If I sound like a child of the 60s, it is because I am, but as a non profit “corporate” executive today, my feelings remain true to that era which is described in the statement below, and I hope that some of that idealism is  yet achievable, grounded as I am now in pragmatism after six decades of experience. Here is who we were in the 60’s according to one essayist on the web (author unknown):

“Teenagers were living dangerously and breaking away from the ideals that their parents held. In the process they created their own society (Burns 1990). They were young and had the nerve to believe that they could change the world. Their leaders had lofty goals as well. Dr. Martin Luther King Jr. had dreams of a truly equal America. John F. Kennedy dreamed of a young vigorous nation that would put a man on the moon. The youth wanted to live in a state of love, peace, and freedom (Gitlin 1987).”

We can still dream of change, of equality, of love, peace and freedom. We need only do nothing and the world will remain the same.

About modcpresident
I grew up in Calgary, where I completed a BA at the University of Calgary, then travelled and taught in Kenya and the Canadian Arctic during the heyday of Trudeaumania, hippie travel and social experimentation. I settled in Vancouver to complete a Master of Social Work degree at the University of British Columbia, and stayed another 8 years. After graduating I was a Social Planner and eventually became the Executive Director of the Social Planning and Research Council of BC. Ontario March of Dimes recruited me in 1981, the International Year of Disabled Persons and the 30th anniversary of the agency. It has grown from a budget of $5m in '81 to $100m in 2010. Services have expanded drafmatically. We incorporated a non profit housing corporation in 1992 and a national charity in 2001, and since 2006 the latter has operated as March of Dimes Canada. We own and operate several properties that provide accommodation and independent living services to 77 people in 4 municipalities and will add another property this year. Two other exciting non profit entities have been incorporated in my 30 years (yes, it has been 30 years!) and we expect to hold our first fundraiser in the US this year and to initiate our first service south of the border also. My role as President and CEO continues to be that of creating a vision, fulfilling the mission and developing strategic plans to meet an increasing demand for services from people with disabilities and their caregivers. This is achieved through direct service, advocacy and peer programs. On a personal note, I live with my 17 year old daughter and two cats, and enjoy their company a lot. My two adult sons are doing interesting exploration in their own lives and I am intrigued with how they are progressing. In my spare time, I have various volunteer roles on several non profit boards and committees, and enjoy creating programs for building awareness of diversity and disability. I think it has become true for me that youth is, while not "wasted on the young," something that I appreciate more with age. Adventures are physically more challenging for me now, so they have to occur in new dimensions.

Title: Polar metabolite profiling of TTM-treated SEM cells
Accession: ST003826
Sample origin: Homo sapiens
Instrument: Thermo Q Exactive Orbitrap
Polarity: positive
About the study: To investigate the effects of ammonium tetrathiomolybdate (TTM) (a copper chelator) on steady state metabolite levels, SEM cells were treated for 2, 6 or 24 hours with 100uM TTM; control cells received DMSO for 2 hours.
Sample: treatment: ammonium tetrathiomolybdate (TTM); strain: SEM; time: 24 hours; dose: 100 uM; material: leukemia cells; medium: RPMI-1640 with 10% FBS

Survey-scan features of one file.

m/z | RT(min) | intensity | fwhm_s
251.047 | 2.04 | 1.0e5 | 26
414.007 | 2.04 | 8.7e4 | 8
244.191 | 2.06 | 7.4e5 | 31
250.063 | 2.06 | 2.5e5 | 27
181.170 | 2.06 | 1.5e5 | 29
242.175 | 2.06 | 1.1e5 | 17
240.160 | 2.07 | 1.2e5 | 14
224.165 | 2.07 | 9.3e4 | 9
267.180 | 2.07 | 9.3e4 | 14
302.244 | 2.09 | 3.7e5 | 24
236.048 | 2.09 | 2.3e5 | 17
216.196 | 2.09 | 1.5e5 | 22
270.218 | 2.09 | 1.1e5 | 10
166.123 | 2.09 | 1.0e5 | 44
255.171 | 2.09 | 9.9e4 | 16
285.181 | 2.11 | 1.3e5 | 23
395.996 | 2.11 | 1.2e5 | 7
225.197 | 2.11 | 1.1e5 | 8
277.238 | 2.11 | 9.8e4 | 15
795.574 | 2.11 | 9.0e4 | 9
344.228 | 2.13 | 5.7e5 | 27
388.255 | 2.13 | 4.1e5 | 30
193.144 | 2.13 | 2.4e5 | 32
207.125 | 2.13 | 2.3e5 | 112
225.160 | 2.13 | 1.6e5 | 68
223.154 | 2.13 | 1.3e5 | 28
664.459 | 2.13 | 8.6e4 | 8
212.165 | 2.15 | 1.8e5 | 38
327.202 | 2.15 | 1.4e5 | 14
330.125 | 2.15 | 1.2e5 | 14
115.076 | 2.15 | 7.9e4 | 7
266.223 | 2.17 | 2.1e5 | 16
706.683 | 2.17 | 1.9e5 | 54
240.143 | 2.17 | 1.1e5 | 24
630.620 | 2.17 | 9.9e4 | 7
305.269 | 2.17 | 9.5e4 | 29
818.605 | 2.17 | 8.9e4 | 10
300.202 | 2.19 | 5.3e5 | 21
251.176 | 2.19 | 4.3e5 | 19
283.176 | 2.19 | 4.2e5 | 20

6 Responses to One Humanity

  1. Michael Schwartz says:

    “The youth wanted to live in a state of love, peace, and freedom.”